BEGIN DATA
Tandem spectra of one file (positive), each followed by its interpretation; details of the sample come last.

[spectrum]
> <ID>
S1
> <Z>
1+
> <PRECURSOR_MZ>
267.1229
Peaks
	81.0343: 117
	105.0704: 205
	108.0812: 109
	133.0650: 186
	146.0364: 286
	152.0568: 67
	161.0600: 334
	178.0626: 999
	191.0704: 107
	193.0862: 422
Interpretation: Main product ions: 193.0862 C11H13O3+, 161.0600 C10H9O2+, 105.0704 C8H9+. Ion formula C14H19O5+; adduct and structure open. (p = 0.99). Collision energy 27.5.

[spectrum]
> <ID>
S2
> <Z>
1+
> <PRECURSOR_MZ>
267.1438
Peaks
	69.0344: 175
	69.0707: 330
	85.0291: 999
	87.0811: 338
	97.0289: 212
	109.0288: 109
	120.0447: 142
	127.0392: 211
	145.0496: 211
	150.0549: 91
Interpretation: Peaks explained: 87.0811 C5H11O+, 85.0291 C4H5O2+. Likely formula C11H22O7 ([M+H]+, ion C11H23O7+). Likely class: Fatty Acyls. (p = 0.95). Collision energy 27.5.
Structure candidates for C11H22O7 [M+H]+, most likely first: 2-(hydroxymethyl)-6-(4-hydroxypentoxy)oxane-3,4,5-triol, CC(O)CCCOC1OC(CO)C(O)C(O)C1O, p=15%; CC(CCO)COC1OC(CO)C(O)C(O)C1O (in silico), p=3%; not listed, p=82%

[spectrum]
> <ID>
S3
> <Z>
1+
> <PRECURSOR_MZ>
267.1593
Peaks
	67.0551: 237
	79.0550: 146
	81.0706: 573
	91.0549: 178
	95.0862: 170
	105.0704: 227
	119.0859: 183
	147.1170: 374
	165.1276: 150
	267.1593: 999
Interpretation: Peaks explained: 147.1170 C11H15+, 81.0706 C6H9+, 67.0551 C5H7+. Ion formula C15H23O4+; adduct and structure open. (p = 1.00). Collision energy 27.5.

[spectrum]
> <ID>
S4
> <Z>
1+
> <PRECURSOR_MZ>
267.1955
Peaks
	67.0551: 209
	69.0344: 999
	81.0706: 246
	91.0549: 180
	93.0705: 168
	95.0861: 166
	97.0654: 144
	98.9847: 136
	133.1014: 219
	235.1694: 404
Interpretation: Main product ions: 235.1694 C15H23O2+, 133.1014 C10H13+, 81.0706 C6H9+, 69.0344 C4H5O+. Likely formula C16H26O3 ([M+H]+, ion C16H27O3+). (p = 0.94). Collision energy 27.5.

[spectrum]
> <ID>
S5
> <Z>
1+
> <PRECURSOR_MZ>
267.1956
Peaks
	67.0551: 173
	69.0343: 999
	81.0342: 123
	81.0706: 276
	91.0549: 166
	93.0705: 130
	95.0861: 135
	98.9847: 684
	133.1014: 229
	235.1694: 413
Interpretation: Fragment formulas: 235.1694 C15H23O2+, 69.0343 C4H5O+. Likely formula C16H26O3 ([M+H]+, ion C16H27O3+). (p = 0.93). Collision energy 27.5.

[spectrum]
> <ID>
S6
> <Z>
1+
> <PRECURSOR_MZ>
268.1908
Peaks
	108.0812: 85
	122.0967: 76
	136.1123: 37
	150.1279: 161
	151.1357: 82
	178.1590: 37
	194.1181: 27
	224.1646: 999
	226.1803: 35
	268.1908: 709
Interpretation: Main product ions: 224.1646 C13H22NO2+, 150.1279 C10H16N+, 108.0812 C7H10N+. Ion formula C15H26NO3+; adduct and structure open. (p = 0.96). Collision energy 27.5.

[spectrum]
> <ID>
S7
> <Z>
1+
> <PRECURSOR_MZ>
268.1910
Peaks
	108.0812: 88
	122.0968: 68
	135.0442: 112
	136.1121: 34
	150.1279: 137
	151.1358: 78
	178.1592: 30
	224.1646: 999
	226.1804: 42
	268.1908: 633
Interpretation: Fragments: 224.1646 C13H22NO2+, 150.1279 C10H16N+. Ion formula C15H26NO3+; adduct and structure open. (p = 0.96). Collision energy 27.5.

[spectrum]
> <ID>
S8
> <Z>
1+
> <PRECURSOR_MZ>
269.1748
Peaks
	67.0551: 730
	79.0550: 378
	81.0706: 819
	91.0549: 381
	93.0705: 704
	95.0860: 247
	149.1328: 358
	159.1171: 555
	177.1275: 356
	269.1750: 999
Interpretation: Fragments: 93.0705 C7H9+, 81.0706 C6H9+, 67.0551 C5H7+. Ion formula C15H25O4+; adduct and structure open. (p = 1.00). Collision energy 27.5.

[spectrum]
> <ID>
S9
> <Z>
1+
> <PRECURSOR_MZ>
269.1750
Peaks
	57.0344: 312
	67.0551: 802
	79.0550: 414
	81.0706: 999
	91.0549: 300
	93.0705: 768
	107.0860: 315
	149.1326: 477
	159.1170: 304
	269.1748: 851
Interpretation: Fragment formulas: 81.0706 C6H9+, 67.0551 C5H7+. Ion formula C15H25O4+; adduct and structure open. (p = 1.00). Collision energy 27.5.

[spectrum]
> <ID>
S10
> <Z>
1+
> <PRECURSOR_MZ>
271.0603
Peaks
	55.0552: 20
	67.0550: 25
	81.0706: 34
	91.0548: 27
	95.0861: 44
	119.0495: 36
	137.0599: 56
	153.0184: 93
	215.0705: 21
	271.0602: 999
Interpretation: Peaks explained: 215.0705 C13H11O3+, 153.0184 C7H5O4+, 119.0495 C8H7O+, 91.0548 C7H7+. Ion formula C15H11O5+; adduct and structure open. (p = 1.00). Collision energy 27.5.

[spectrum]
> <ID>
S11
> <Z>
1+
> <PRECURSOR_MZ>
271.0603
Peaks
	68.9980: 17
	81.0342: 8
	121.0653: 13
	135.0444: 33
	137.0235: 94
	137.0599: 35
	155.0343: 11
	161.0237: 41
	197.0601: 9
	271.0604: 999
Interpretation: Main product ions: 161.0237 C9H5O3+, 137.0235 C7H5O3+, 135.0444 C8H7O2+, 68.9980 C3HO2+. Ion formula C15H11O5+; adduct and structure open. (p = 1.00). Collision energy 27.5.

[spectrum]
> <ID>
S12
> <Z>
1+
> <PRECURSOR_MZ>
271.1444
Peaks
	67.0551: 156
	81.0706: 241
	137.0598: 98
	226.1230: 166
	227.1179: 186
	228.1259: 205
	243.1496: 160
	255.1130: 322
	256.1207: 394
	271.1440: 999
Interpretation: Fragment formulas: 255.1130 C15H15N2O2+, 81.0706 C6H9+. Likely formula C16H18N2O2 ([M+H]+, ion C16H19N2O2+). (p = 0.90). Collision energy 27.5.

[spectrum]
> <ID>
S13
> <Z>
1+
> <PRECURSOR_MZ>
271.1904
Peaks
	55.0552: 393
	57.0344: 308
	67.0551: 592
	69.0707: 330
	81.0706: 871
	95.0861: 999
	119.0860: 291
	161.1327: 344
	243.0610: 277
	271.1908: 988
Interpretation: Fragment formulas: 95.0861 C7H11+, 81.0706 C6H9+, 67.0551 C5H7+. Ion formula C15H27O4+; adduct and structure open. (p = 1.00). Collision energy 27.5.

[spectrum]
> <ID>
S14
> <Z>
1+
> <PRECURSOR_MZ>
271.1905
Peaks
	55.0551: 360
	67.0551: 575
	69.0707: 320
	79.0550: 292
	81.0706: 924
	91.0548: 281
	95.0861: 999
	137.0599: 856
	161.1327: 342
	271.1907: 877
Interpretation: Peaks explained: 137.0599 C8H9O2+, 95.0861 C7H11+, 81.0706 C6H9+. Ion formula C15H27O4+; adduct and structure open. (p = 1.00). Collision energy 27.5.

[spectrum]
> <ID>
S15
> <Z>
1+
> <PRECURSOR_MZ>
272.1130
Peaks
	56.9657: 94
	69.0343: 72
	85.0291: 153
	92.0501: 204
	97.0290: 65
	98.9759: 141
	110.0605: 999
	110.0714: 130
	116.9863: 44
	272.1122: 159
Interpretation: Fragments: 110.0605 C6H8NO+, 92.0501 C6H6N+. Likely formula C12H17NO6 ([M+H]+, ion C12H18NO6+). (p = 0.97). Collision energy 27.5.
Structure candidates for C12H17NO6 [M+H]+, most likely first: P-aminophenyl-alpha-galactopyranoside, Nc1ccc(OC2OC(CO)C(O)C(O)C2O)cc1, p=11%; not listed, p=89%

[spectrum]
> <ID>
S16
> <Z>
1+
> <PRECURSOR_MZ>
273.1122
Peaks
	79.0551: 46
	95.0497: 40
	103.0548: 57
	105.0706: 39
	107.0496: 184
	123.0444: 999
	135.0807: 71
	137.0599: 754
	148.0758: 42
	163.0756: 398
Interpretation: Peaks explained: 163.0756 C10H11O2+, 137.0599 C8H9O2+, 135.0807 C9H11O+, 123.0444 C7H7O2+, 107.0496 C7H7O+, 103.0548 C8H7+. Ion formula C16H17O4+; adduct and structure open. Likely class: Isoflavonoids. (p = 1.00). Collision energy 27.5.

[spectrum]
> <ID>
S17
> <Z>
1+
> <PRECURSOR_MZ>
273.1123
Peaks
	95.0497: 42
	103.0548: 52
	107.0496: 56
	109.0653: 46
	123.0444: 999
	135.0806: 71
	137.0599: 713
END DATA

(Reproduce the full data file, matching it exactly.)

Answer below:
Tandem spectra of one file (positive), each followed by its interpretation; details of the sample come last.

[spectrum]
> <ID>
S1
> <Z>
1+
> <PRECURSOR_MZ>
267.1229
Peaks
	81.0343: 117
	105.0704: 205
	108.0812: 109
	133.0650: 186
	146.0364: 286
	152.0568: 67
	161.0600: 334
	178.0626: 999
	191.0704: 107
	193.0862: 422
Interpretation: Main product ions: 193.0862 C11H13O3+, 161.0600 C10H9O2+, 105.0704 C8H9+. Ion formula C14H19O5+; adduct and structure open. (p = 0.99). Collision energy 27.5.

[spectrum]
> <ID>
S2
> <Z>
1+
> <PRECURSOR_MZ>
267.1438
Peaks
	69.0344: 175
	69.0707: 330
	85.0291: 999
	87.0811: 338
	97.0289: 212
	109.0288: 109
	120.0447: 142
	127.0392: 211
	145.0496: 211
	150.0549: 91
Interpretation: Peaks explained: 87.0811 C5H11O+, 85.0291 C4H5O2+. Likely formula C11H22O7 ([M+H]+, ion C11H23O7+). Likely class: Fatty Acyls. (p = 0.95). Collision energy 27.5.
Structure candidates for C11H22O7 [M+H]+, most likely first: 2-(hydroxymethyl)-6-(4-hydroxypentoxy)oxane-3,4,5-triol, CC(O)CCCOC1OC(CO)C(O)C(O)C1O, p=15%; CC(CCO)COC1OC(CO)C(O)C(O)C1O (in silico), p=3%; not listed, p=82%

[spectrum]
> <ID>
S3
> <Z>
1+
> <PRECURSOR_MZ>
267.1593
Peaks
	67.0551: 237
	79.0550: 146
	81.0706: 573
	91.0549: 178
	95.0862: 170
	105.0704: 227
	119.0859: 183
	147.1170: 374
	165.1276: 150
	267.1593: 999
Interpretation: Peaks explained: 147.1170 C11H15+, 81.0706 C6H9+, 67.0551 C5H7+. Ion formula C15H23O4+; adduct and structure open. (p = 1.00). Collision energy 27.5.

[spectrum]
> <ID>
S4
> <Z>
1+
> <PRECURSOR_MZ>
267.1955
Peaks
	67.0551: 209
	69.0344: 999
	81.0706: 246
	91.0549: 180
	93.0705: 168
	95.0861: 166
	97.0654: 144
	98.9847: 136
	133.1014: 219
	235.1694: 404
Interpretation: Main product ions: 235.1694 C15H23O2+, 133.1014 C10H13+, 81.0706 C6H9+, 69.0344 C4H5O+. Likely formula C16H26O3 ([M+H]+, ion C16H27O3+). (p = 0.94). Collision energy 27.5.

[spectrum]
> <ID>
S5
> <Z>
1+
> <PRECURSOR_MZ>
267.1956
Peaks
	67.0551: 173
	69.0343: 999
	81.0342: 123
	81.0706: 276
	91.0549: 166
	93.0705: 130
	95.0861: 135
	98.9847: 684
	133.1014: 229
	235.1694: 413
Interpretation: Fragment formulas: 235.1694 C15H23O2+, 69.0343 C4H5O+. Likely formula C16H26O3 ([M+H]+, ion C16H27O3+). (p = 0.93). Collision energy 27.5.

[spectrum]
> <ID>
S6
> <Z>
1+
> <PRECURSOR_MZ>
268.1908
Peaks
	108.0812: 85
	122.0967: 76
	136.1123: 37
	150.1279: 161
	151.1357: 82
	178.1590: 37
	194.1181: 27
	224.1646: 999
	226.1803: 35
	268.1908: 709
Interpretation: Main product ions: 224.1646 C13H22NO2+, 150.1279 C10H16N+, 108.0812 C7H10N+. Ion formula C15H26NO3+; adduct and structure open. (p = 0.96). Collision energy 27.5.

[spectrum]
> <ID>
S7
> <Z>
1+
> <PRECURSOR_MZ>
268.1910
Peaks
	108.0812: 88
	122.0968: 68
	135.0442: 112
	136.1121: 34
	150.1279: 137
	151.1358: 78
	178.1592: 30
	224.1646: 999
	226.1804: 42
	268.1908: 633
Interpretation: Fragments: 224.1646 C13H22NO2+, 150.1279 C10H16N+. Ion formula C15H26NO3+; adduct and structure open. (p = 0.96). Collision energy 27.5.

[spectrum]
> <ID>
S8
> <Z>
1+
> <PRECURSOR_MZ>
269.1748
Peaks
	67.0551: 730
	79.0550: 378
	81.0706: 819
	91.0549: 381
	93.0705: 704
	95.0860: 247
	149.1328: 358
	159.1171: 555
	177.1275: 356
	269.1750: 999
Interpretation: Fragments: 93.0705 C7H9+, 81.0706 C6H9+, 67.0551 C5H7+. Ion formula C15H25O4+; adduct and structure open. (p = 1.00). Collision energy 27.5.

[spectrum]
> <ID>
S9
> <Z>
1+
> <PRECURSOR_MZ>
269.1750
Peaks
	57.0344: 312
	67.0551: 802
	79.0550: 414
	81.0706: 999
	91.0549: 300
	93.0705: 768
	107.0860: 315
	149.1326: 477
	159.1170: 304
	269.1748: 851
Interpretation: Fragment formulas: 81.0706 C6H9+, 67.0551 C5H7+. Ion formula C15H25O4+; adduct and structure open. (p = 1.00). Collision energy 27.5.

[spectrum]
> <ID>
S10
> <Z>
1+
> <PRECURSOR_MZ>
271.0603
Peaks
	55.0552: 20
	67.0550: 25
	81.0706: 34
	91.0548: 27
	95.0861: 44
	119.0495: 36
	137.0599: 56
	153.0184: 93
	215.0705: 21
	271.0602: 999
Interpretation: Peaks explained: 215.0705 C13H11O3+, 153.0184 C7H5O4+, 119.0495 C8H7O+, 91.0548 C7H7+. Ion formula C15H11O5+; adduct and structure open. (p = 1.00). Collision energy 27.5.

[spectrum]
> <ID>
S11
> <Z>
1+
> <PRECURSOR_MZ>
271.0603
Peaks
	68.9980: 17
	81.0342: 8
	121.0653: 13
	135.0444: 33
	137.0235: 94
	137.0599: 35
	155.0343: 11
	161.0237: 41
	197.0601: 9
	271.0604: 999
Interpretation: Main product ions: 161.0237 C9H5O3+, 137.0235 C7H5O3+, 135.0444 C8H7O2+, 68.9980 C3HO2+. Ion formula C15H11O5+; adduct and structure open. (p = 1.00). Collision energy 27.5.

[spectrum]
> <ID>
S12
> <Z>
1+
> <PRECURSOR_MZ>
271.1444
Peaks
	67.0551: 156
	81.0706: 241
	137.0598: 98
	226.1230: 166
	227.1179: 186
	228.1259: 205
	243.1496: 160
	255.1130: 322
	256.1207: 394
	271.1440: 999
Interpretation: Fragment formulas: 255.1130 C15H15N2O2+, 81.0706 C6H9+. Likely formula C16H18N2O2 ([M+H]+, ion C16H19N2O2+). (p = 0.90). Collision energy 27.5.

[spectrum]
> <ID>
S13
> <Z>
1+
> <PRECURSOR_MZ>
271.1904
Peaks
	55.0552: 393
	57.0344: 308
	67.0551: 592
	69.0707: 330
	81.0706: 871
	95.0861: 999
	119.0860: 291
	161.1327: 344
	243.0610: 277
	271.1908: 988
Interpretation: Fragment formulas: 95.0861 C7H11+, 81.0706 C6H9+, 67.0551 C5H7+. Ion formula C15H27O4+; adduct and structure open. (p = 1.00). Collision energy 27.5.

[spectrum]
> <ID>
S14
> <Z>
1+
> <PRECURSOR_MZ>
271.1905
Peaks
	55.0551: 360
	67.0551: 575
	69.0707: 320
	79.0550: 292
	81.0706: 924
	91.0548: 281
	95.0861: 999
	137.0599: 856
	161.1327: 342
	271.1907: 877
Interpretation: Peaks explained: 137.0599 C8H9O2+, 95.0861 C7H11+, 81.0706 C6H9+. Ion formula C15H27O4+; adduct and structure open. (p = 1.00). Collision energy 27.5.

[spectrum]
> <ID>
S15
> <Z>
1+
> <PRECURSOR_MZ>
272.1130
Peaks
	56.9657: 94
	69.0343: 72
	85.0291: 153
	92.0501: 204
	97.0290: 65
	98.9759: 141
	110.0605: 999
	110.0714: 130
	116.9863: 44
	272.1122: 159
Interpretation: Fragments: 110.0605 C6H8NO+, 92.0501 C6H6N+. Likely formula C12H17NO6 ([M+H]+, ion C12H18NO6+). (p = 0.97). Collision energy 27.5.
Structure candidates for C12H17NO6 [M+H]+, most likely first: P-aminophenyl-alpha-galactopyranoside, Nc1ccc(OC2OC(CO)C(O)C(O)C2O)cc1, p=11%; not listed, p=89%

[spectrum]
> <ID>
S16
> <Z>
1+
> <PRECURSOR_MZ>
273.1122
Peaks
	79.0551: 46
	95.0497: 40
	103.0548: 57
	105.0706: 39
	107.0496: 184
	123.0444: 999
	135.0807: 71
	137.0599: 754
	148.0758: 42
	163.0756: 398
Interpretation: Peaks explained: 163.0756 C10H11O2+, 137.0599 C8H9O2+, 135.0807 C9H11O+, 123.0444 C7H7O2+, 107.0496 C7H7O+, 103.0548 C8H7+. Ion formula C16H17O4+; adduct and structure open. Likely class: Isoflavonoids. (p = 1.00). Collision energy 27.5.

[spectrum]
> <ID>
S17
> <Z>
1+
> <PRECURSOR_MZ>
273.1123
Peaks
	95.0497: 42
	103.0548: 52
	107.0496: 56
	109.0653: 46
	123.0444: 999
	135.0806: 71
	137.0599: 713